- The creation of an organization for monitoring the peacetime living conditions of British soldiers
Question: The passage suggests which of the following about Nightingale’s relationship with the British public of her day?
- She was highly respected, her projects receiving popular and governmental support.
- She encountered resistance both from the army establishment and the general public.
- She was supported by the working classes and opposed by the wealthier classes.
- She was supported by the military establishment but had to fight the governmental bureaucracy.
- After initially being received with enthusiasm, she was quickly forgotten.
Question: The passage suggests which of the following about sanitary conditions in Britain after the Crimean War?
- While not ideal, they were superior to those in other parts of the world.
- Compared with conditions before the war, they had deteriorated.
- They were more advanced in rural areas than in the urban centers.
- They were worse in military camps than in the neighboring civilian populations.
- They were uniformly crude and unsatisfactory throughout England.
Question: Which of the following statements regarding the differing interpretations of Nightingale’s importance would the author most likely agree?
- Summers misunderstood both the importance of Nightingale’s achievements during the Crimean War and her subsequent influence on British policy.
- The editors of Nightingale’s letters made some valid points about her practical achievements, but they still exaggerated her influence on subsequent generations.
- Although Summers’ account of Nightingale’s role in the Crimean War may be accurate, she ignored evidence of Nightingales’ subsequent achievement that suggests that her reputation as an eminent social reformer is well deserved.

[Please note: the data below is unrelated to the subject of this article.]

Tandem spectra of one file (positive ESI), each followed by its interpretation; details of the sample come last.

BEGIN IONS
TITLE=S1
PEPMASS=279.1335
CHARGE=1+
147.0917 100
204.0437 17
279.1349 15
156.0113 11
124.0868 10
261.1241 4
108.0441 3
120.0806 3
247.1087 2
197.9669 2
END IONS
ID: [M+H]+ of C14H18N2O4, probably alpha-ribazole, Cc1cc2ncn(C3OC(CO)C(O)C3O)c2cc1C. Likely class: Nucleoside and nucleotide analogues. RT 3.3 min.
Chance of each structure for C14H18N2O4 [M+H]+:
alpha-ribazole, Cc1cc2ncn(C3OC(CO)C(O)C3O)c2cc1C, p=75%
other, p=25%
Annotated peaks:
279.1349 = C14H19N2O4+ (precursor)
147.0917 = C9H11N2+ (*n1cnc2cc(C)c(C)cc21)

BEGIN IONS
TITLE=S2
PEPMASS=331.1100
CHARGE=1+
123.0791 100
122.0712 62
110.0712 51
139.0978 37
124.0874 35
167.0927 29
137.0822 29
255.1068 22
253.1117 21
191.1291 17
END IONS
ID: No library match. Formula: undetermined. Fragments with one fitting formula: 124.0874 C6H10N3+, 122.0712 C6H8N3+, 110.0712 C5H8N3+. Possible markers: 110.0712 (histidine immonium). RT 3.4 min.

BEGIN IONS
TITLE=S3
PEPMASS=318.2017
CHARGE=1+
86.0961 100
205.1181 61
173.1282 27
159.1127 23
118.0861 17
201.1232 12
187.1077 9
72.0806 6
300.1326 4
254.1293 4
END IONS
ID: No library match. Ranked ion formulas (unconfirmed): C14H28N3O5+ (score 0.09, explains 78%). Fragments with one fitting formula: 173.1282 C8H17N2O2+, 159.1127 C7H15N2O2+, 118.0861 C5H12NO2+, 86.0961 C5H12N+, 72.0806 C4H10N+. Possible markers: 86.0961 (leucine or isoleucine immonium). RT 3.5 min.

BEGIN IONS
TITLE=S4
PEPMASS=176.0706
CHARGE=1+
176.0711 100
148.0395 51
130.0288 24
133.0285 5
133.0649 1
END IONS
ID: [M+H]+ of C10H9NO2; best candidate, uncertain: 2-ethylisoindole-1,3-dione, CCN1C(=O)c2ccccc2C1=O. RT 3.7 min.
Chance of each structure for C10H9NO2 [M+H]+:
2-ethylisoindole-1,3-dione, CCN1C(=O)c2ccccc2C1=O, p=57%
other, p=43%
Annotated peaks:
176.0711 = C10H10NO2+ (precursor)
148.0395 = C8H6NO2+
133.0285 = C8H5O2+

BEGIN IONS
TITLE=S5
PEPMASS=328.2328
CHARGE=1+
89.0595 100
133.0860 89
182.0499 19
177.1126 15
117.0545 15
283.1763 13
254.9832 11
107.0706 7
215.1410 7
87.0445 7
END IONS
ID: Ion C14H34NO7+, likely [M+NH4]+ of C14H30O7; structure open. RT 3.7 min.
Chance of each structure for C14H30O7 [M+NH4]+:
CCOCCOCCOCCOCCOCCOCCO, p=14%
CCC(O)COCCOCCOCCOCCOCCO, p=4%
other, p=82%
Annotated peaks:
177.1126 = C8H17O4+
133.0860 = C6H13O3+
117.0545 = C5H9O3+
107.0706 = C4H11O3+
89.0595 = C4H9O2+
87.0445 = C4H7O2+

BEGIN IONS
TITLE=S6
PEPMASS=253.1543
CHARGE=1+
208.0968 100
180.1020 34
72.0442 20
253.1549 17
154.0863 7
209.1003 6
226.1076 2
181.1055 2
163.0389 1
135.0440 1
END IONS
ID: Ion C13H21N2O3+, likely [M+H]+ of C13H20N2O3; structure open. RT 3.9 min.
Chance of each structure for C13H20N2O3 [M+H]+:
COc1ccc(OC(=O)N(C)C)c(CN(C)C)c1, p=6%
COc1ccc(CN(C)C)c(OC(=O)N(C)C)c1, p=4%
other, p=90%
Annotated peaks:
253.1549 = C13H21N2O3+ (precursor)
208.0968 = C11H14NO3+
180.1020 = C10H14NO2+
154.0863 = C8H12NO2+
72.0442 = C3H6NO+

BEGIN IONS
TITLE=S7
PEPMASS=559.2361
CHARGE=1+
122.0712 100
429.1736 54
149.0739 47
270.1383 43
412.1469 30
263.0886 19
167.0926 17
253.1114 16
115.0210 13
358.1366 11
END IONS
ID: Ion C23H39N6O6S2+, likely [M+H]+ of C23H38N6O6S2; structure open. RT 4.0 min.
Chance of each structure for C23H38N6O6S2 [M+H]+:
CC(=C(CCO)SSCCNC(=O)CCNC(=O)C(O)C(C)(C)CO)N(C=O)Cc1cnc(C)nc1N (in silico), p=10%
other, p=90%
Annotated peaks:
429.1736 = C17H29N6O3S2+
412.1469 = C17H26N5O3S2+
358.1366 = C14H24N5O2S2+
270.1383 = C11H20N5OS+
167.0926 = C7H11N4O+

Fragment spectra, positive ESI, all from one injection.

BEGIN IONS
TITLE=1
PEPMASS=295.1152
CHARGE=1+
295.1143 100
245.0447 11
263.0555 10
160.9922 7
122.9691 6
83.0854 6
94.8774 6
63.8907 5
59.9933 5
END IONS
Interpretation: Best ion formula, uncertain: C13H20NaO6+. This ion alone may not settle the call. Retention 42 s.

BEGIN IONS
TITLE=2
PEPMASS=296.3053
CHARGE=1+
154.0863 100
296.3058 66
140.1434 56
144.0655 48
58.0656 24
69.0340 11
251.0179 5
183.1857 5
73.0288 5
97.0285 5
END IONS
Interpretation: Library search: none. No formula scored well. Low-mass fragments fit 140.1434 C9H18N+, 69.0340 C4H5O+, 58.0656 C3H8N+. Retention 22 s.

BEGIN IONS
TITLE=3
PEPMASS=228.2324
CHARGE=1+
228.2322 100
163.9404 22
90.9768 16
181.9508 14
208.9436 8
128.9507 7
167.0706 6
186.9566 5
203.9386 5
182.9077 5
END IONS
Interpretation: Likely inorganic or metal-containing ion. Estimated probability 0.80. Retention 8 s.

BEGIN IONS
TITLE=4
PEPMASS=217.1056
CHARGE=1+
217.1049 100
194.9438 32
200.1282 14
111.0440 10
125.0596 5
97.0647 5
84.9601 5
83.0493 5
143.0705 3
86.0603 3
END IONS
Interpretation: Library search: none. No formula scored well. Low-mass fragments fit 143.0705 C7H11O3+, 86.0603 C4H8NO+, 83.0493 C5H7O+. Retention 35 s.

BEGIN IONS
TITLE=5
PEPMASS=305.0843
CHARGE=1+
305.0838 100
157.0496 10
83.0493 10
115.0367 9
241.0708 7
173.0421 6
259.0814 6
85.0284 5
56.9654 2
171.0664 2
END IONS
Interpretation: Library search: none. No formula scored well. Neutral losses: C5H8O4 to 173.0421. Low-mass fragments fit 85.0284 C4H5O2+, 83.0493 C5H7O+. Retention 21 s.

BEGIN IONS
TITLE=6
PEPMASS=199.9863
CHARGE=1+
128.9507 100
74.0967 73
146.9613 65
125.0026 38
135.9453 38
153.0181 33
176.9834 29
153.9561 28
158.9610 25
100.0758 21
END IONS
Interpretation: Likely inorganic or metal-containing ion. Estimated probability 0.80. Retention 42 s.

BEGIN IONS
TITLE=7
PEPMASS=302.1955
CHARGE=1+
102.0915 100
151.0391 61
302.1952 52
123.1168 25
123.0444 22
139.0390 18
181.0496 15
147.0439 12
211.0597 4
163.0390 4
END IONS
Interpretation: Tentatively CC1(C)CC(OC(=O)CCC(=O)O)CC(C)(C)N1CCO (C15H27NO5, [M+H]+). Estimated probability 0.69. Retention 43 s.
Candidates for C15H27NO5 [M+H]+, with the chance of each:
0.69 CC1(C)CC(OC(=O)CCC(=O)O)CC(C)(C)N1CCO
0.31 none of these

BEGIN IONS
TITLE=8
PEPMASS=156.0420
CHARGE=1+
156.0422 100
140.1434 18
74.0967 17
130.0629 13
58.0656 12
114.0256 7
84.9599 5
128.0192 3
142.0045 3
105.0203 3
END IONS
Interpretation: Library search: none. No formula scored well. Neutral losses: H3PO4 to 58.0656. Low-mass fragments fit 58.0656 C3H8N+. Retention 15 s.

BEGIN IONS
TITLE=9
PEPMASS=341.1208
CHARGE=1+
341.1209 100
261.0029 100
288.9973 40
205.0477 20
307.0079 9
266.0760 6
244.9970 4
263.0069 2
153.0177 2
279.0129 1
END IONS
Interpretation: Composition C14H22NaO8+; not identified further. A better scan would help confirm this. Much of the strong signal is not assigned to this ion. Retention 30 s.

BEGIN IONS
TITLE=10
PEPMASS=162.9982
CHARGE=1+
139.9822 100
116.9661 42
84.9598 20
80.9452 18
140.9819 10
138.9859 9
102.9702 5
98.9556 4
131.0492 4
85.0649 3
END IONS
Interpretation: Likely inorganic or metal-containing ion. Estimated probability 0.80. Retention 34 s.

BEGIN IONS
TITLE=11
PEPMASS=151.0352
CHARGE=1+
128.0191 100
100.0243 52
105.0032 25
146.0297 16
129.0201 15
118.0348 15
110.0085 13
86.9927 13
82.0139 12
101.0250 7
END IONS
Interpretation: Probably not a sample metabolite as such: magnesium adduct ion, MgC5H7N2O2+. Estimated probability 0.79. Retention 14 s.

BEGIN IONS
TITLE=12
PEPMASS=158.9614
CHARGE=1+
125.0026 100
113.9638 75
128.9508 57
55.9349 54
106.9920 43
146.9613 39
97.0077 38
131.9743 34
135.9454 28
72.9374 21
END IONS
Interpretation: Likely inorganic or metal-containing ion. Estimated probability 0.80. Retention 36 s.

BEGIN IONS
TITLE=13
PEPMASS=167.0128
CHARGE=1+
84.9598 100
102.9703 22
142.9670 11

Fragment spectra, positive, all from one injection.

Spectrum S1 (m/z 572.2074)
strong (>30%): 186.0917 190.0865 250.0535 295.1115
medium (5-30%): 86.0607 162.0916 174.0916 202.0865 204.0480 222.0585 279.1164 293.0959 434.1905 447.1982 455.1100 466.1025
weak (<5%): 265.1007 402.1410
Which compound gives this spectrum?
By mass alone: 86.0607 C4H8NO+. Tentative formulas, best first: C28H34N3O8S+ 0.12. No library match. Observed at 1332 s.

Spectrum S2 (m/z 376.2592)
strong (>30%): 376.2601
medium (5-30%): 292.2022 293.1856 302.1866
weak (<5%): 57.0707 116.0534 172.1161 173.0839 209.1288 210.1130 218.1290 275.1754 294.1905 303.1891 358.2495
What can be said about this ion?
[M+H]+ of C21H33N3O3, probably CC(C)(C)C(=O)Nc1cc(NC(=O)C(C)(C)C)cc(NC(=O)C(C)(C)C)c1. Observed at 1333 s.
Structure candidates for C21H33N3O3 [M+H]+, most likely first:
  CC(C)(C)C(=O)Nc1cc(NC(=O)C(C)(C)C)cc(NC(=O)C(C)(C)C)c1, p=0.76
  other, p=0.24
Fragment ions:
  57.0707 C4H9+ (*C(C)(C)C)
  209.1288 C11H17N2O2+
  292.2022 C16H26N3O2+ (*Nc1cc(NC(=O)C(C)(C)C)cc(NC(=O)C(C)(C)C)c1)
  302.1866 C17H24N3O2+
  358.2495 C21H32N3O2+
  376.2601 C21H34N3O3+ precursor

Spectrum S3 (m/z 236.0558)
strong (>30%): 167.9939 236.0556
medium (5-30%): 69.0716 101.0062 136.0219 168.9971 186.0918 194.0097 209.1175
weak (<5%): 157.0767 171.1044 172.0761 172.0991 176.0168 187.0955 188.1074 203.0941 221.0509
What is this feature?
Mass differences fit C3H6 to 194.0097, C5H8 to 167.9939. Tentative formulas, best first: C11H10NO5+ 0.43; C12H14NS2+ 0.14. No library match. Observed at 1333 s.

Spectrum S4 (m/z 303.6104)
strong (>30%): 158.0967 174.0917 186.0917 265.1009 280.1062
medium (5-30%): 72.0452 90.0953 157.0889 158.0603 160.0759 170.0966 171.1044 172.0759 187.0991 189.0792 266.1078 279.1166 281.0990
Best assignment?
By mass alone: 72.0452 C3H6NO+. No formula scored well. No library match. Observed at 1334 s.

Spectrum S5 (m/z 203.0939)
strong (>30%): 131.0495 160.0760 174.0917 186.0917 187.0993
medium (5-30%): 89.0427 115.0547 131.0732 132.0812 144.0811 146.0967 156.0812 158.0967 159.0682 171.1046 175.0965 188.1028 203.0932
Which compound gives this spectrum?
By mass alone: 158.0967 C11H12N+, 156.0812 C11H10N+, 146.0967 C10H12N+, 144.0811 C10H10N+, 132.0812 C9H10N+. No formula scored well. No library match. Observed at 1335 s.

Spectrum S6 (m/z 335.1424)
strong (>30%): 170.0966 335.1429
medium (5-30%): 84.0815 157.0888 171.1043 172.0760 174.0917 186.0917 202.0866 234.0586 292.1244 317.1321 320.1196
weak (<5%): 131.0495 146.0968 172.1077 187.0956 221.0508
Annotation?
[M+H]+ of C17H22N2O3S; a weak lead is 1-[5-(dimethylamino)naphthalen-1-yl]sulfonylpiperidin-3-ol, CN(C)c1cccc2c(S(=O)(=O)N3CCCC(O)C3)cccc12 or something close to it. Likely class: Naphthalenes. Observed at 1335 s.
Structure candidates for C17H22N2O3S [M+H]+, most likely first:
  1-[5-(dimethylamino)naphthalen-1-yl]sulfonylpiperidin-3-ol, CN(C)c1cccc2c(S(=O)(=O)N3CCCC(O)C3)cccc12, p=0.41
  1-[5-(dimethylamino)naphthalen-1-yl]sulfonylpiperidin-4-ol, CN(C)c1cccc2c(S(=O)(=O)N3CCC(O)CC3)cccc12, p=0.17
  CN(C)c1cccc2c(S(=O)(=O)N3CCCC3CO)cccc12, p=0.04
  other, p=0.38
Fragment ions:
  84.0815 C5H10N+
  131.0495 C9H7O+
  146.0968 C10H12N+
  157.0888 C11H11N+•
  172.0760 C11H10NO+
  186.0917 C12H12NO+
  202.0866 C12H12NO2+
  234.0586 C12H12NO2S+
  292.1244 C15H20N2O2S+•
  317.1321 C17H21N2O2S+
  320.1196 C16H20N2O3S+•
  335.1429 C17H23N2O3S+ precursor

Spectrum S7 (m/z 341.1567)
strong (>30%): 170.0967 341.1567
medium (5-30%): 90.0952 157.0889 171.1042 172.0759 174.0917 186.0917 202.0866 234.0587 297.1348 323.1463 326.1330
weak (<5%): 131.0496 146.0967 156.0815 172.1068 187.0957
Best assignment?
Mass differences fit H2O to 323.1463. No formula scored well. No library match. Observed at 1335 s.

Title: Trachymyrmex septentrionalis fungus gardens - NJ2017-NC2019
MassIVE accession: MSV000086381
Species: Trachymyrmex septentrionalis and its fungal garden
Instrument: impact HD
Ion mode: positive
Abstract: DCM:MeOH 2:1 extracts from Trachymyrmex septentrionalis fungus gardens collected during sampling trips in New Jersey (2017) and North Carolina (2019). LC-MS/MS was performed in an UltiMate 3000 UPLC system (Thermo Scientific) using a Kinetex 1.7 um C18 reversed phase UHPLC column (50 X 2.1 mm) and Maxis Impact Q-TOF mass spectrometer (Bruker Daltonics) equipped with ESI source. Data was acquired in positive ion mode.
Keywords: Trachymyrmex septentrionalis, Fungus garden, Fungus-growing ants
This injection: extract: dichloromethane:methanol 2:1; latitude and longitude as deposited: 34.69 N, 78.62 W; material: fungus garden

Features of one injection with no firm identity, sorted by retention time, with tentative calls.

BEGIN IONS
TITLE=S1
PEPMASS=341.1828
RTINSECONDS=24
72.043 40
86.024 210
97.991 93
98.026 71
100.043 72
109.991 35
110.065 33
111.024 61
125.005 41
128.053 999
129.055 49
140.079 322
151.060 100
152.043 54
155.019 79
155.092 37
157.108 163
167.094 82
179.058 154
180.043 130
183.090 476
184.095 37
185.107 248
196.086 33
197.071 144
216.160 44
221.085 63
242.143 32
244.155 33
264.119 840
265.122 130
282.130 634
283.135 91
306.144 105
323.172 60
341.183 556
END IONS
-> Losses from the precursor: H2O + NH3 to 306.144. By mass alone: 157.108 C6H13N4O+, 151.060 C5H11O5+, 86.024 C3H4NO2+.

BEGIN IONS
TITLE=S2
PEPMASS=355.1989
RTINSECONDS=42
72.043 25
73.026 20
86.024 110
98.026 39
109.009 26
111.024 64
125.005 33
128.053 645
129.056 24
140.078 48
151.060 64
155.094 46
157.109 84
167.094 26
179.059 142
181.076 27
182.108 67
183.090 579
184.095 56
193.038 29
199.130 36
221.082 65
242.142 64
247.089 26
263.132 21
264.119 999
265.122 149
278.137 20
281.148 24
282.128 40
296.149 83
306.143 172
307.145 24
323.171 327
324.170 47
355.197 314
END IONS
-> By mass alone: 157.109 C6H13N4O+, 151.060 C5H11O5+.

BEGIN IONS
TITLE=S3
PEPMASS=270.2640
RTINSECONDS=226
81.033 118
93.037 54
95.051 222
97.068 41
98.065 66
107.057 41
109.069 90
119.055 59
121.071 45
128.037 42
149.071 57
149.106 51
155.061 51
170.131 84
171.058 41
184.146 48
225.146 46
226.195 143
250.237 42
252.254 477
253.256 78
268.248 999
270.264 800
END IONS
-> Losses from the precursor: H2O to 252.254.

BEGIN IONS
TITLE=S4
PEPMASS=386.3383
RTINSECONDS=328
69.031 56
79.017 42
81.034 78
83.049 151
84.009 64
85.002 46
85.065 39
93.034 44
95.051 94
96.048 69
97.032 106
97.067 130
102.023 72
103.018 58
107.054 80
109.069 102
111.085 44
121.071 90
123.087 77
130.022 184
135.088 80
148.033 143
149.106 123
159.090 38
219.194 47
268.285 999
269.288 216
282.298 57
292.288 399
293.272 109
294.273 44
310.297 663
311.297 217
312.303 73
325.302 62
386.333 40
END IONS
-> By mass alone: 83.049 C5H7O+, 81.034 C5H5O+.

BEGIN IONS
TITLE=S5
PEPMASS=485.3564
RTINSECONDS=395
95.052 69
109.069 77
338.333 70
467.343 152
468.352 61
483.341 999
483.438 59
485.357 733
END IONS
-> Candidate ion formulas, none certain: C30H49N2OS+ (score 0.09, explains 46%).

- The editors of Nightingale’s letters mistakenly propagated the outdated idealization of Nightingale that only impedes attempts to arrive at a balance assessment of her true role.
- The evidence of Nightingale’s letters supports Summers’ conclusions both about Nightingale’s activities and about her influence.
Question: Which of the following is an assumption underlying the author’s assessment of Nightingale’s creativity?
- Educational philosophy in Nightingale’s day did not normally emphasize developing children’s ability to observe.
- Nightingale was the first to notice the poor living conditions in British military barracks in peacetime.
- No educator before Nightingale had thought to enlist the help of village schoolmasters in introducing new teaching techniques.
- Until Nightingale began her work, there was no concept of organized help for the needy in nineteenth-century Britain.
- The British Army’s medical services had no cost-accounting system until Nightingale devised one in the 1860’s.
Question: In the last paragraph, the author is primarily concerned with
- summarizing the arguments about Nightingale presented in the first two paragraphs
- refuting the view of Nightingale’s career presented in the preceding paragraph
- analyzing the weaknesses of the evidence presented elsewhere in the passage
- citing evidence to support a view of Nightingale’s career
- correcting a factual error occurring in one of the works under review
Previous PassageNext Passage